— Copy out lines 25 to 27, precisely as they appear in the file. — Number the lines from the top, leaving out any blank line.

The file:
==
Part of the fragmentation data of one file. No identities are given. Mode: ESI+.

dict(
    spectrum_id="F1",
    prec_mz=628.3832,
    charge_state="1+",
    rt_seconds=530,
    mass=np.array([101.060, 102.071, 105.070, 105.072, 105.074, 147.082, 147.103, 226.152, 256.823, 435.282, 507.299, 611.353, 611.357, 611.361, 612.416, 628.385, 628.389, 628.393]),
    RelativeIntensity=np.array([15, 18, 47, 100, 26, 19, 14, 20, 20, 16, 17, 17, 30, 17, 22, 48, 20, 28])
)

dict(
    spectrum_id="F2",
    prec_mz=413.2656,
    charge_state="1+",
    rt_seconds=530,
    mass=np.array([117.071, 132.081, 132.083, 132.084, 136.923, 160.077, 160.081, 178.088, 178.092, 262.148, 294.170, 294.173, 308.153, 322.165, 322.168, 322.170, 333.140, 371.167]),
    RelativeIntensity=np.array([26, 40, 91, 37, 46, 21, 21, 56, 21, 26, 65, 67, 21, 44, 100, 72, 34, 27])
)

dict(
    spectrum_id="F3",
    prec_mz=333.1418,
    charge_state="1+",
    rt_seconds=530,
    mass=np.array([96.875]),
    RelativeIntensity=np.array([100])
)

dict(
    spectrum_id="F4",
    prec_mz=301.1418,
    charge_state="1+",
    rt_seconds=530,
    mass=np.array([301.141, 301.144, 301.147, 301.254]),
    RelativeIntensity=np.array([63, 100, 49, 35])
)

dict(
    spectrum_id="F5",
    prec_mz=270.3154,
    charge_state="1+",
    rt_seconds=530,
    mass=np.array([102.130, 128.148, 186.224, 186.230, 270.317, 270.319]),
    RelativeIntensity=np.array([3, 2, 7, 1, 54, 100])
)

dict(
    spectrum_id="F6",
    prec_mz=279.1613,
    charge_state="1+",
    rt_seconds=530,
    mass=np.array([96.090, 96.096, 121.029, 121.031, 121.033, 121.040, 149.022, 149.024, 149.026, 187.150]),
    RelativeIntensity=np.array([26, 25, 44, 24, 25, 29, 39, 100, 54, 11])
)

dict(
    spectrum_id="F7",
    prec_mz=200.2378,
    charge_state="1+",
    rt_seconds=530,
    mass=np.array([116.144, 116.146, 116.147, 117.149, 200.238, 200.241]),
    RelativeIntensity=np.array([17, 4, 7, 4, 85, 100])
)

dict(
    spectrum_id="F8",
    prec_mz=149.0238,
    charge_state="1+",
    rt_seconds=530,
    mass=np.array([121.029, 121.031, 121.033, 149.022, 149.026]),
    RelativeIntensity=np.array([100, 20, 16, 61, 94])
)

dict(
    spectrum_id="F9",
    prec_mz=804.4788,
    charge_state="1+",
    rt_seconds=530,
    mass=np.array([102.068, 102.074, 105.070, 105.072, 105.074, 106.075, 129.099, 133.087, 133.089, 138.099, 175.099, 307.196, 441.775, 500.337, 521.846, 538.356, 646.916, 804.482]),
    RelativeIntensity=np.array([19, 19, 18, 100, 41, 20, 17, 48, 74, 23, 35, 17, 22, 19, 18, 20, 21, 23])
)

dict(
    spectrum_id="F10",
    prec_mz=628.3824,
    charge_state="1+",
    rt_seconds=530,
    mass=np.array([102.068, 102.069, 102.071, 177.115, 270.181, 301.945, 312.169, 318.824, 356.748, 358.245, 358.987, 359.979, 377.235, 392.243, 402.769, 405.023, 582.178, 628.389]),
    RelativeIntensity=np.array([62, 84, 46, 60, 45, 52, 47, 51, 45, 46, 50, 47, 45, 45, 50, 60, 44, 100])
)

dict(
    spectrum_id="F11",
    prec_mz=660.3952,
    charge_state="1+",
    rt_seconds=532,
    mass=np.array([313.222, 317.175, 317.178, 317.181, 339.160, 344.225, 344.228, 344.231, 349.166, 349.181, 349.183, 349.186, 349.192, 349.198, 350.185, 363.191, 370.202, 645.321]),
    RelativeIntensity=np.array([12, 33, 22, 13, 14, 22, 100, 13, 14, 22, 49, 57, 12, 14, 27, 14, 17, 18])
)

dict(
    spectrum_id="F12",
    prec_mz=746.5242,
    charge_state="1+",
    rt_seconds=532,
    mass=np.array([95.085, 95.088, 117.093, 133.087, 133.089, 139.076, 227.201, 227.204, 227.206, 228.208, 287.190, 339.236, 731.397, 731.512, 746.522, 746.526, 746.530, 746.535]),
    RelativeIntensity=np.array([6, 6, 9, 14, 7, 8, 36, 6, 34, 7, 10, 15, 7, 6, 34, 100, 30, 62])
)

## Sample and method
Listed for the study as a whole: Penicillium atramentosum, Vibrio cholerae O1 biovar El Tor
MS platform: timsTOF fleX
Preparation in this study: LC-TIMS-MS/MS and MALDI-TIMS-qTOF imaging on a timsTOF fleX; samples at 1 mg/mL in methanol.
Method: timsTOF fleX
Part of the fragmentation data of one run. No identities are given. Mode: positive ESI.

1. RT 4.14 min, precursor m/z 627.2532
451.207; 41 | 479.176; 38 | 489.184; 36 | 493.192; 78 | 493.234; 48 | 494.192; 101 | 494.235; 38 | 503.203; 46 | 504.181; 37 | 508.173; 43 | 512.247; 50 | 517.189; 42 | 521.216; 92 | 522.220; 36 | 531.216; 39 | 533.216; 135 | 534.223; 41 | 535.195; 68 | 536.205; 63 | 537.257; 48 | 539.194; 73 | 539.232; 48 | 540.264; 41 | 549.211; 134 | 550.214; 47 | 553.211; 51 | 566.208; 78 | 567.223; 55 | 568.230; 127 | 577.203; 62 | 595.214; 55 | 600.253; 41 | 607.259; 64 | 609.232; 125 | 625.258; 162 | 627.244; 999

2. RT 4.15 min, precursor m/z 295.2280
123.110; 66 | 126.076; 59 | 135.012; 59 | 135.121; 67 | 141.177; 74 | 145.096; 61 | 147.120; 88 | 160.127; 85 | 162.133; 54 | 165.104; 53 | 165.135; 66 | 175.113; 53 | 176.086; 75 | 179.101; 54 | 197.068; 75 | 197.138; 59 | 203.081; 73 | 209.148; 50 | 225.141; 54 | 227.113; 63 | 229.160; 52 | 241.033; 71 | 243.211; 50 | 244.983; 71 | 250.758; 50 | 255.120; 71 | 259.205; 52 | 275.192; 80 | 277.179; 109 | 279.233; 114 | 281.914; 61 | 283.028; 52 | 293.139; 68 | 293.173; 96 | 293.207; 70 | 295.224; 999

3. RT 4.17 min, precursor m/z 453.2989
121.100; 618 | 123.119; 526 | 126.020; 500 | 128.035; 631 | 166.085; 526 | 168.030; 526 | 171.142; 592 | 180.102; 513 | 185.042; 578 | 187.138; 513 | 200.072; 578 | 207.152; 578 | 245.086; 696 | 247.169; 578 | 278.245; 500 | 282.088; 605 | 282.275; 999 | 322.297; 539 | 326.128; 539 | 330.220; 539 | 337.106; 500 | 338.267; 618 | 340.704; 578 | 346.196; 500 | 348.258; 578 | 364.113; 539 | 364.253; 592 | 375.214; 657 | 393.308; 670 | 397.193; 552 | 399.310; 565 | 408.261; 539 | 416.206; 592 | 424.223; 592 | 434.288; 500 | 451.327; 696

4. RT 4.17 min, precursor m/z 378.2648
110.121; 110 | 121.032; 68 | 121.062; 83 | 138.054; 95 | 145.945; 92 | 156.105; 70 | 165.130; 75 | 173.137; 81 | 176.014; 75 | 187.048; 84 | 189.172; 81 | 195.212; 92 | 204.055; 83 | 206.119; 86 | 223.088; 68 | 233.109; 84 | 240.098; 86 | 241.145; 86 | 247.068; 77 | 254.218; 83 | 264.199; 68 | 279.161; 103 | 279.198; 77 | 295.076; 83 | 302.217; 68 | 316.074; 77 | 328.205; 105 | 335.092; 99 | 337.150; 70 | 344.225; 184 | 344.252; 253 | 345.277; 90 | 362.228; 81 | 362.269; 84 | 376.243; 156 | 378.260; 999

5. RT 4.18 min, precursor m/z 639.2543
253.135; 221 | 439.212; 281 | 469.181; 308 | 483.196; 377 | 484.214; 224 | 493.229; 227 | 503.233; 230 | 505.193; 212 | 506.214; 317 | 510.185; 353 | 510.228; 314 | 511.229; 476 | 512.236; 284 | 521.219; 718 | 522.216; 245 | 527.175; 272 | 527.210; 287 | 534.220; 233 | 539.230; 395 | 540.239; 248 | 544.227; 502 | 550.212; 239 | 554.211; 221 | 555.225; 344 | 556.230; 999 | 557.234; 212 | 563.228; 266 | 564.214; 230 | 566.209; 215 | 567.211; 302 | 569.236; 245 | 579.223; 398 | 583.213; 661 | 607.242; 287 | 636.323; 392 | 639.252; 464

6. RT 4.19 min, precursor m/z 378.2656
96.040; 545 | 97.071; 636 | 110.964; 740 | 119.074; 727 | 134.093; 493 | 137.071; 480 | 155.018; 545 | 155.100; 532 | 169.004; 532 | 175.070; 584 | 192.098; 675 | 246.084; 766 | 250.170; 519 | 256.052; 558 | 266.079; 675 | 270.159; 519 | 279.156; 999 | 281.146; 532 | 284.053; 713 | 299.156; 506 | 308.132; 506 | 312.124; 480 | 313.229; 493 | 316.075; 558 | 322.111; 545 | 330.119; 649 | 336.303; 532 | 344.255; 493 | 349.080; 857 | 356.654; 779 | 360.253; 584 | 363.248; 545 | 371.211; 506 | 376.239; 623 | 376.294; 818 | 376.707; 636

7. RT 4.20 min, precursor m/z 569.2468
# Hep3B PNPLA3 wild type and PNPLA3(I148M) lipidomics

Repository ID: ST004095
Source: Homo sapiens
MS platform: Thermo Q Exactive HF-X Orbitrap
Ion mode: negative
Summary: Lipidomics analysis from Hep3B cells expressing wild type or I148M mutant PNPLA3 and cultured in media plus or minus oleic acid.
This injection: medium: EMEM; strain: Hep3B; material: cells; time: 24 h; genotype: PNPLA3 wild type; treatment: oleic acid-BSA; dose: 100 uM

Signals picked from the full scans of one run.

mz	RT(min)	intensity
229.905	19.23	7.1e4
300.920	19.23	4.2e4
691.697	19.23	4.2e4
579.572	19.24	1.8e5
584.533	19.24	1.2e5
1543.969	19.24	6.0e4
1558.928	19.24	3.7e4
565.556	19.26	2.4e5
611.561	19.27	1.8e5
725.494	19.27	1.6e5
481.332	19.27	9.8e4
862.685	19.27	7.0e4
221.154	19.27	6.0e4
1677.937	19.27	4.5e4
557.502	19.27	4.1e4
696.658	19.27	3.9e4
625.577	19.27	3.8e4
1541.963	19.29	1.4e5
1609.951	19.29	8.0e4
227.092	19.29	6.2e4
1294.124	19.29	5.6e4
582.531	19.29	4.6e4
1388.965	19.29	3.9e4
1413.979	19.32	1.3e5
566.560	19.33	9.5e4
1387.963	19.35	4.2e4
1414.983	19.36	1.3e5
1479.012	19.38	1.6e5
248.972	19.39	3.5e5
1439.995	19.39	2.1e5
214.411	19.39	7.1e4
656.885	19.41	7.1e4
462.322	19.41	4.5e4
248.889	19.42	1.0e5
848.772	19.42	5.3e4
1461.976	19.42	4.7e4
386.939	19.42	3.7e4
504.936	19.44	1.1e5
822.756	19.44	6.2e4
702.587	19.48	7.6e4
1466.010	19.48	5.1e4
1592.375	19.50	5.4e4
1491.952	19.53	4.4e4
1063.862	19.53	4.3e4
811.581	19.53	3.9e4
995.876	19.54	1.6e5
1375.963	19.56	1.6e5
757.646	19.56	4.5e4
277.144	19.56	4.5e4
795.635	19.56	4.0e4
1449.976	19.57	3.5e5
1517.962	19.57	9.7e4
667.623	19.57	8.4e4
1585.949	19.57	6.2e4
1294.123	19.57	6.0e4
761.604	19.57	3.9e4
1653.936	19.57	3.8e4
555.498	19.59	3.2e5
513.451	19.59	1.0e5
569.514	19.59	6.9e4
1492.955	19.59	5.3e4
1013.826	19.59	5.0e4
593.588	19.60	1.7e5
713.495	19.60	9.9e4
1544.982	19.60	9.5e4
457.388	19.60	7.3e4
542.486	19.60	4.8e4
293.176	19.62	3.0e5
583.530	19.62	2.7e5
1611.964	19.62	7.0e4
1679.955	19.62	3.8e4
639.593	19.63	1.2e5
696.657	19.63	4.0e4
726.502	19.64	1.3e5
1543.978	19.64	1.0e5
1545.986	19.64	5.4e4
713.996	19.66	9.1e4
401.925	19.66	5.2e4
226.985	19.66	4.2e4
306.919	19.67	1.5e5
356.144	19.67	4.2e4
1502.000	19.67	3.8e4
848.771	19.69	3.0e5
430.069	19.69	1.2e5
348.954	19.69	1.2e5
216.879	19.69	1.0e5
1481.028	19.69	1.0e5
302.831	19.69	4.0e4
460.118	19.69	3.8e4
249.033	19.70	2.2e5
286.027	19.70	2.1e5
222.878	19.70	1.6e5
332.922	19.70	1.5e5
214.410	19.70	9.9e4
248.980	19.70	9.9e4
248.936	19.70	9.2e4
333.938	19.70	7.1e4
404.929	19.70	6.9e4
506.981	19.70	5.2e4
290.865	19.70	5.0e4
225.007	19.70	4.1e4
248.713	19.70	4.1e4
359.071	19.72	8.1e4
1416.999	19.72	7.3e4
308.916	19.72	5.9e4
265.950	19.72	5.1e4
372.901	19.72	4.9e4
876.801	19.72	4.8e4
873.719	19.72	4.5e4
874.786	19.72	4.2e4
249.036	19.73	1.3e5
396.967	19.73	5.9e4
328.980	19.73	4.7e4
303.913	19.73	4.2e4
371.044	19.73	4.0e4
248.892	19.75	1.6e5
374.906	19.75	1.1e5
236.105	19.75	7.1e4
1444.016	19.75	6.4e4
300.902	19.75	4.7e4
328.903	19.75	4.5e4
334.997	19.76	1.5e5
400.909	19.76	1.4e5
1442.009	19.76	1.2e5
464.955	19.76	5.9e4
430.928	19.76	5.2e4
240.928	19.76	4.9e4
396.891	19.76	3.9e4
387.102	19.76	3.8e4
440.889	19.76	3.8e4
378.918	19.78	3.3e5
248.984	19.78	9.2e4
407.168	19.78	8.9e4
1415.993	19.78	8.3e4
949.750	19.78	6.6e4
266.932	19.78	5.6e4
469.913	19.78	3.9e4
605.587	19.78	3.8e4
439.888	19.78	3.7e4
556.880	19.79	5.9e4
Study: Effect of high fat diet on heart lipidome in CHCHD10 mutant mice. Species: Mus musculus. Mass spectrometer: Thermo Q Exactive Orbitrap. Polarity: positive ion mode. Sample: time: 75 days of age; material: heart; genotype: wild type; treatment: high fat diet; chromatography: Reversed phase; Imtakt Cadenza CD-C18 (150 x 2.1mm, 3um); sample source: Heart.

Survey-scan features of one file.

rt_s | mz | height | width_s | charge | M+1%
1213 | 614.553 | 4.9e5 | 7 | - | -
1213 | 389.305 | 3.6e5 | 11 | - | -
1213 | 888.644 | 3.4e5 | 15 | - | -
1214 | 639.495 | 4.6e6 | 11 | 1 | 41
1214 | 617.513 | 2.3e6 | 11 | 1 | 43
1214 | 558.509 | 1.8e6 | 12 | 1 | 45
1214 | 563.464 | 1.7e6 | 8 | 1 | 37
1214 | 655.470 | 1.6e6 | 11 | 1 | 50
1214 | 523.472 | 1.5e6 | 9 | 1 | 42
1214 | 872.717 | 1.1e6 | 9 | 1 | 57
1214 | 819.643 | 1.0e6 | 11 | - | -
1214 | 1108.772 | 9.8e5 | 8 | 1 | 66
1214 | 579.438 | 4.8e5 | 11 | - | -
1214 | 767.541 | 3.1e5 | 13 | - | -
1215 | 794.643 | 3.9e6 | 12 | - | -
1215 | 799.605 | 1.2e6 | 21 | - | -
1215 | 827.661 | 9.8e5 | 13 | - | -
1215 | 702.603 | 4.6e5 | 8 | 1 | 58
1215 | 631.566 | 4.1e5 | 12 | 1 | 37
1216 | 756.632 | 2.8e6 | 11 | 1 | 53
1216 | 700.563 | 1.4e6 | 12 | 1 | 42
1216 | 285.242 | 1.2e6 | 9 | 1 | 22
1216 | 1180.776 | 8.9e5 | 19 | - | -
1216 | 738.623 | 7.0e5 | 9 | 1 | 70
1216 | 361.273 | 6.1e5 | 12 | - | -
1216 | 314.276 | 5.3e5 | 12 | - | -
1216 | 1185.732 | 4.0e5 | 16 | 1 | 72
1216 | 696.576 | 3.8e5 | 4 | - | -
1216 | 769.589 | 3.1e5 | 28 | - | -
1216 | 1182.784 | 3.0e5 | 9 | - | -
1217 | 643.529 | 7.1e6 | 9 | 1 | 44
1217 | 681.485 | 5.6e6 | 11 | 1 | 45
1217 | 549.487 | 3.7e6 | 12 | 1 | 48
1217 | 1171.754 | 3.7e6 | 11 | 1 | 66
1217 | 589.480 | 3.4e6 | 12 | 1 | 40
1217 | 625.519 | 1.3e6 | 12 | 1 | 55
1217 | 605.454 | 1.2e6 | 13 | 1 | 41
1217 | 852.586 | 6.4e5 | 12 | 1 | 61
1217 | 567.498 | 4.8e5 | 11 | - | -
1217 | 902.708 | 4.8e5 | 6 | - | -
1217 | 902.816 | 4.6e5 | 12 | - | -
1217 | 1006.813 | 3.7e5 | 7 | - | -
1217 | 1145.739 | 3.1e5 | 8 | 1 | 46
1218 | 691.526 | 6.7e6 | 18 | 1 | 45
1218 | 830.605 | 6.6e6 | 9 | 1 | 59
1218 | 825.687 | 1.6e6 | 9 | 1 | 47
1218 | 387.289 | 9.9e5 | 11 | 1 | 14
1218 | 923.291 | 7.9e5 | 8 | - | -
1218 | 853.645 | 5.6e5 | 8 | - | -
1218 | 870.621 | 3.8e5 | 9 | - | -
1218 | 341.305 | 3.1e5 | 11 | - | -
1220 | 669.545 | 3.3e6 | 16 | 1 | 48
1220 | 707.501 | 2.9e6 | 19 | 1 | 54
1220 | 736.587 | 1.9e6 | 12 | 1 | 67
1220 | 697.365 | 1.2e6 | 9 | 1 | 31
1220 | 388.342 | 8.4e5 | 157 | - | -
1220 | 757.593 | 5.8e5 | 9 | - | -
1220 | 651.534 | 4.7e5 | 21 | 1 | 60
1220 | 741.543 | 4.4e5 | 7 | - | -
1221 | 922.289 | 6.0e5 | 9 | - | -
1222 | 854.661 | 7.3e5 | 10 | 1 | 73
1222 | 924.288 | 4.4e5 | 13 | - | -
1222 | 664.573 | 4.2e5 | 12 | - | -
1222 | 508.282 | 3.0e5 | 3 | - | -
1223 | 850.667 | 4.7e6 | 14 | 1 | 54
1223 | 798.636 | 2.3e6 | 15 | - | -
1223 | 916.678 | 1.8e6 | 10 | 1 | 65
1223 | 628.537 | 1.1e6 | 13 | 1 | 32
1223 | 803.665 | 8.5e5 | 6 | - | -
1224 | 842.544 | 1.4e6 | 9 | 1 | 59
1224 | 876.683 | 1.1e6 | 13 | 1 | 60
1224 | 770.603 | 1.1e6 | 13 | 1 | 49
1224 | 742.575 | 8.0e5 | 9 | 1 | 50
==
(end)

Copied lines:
)

dict(
    spectrum_id="F4",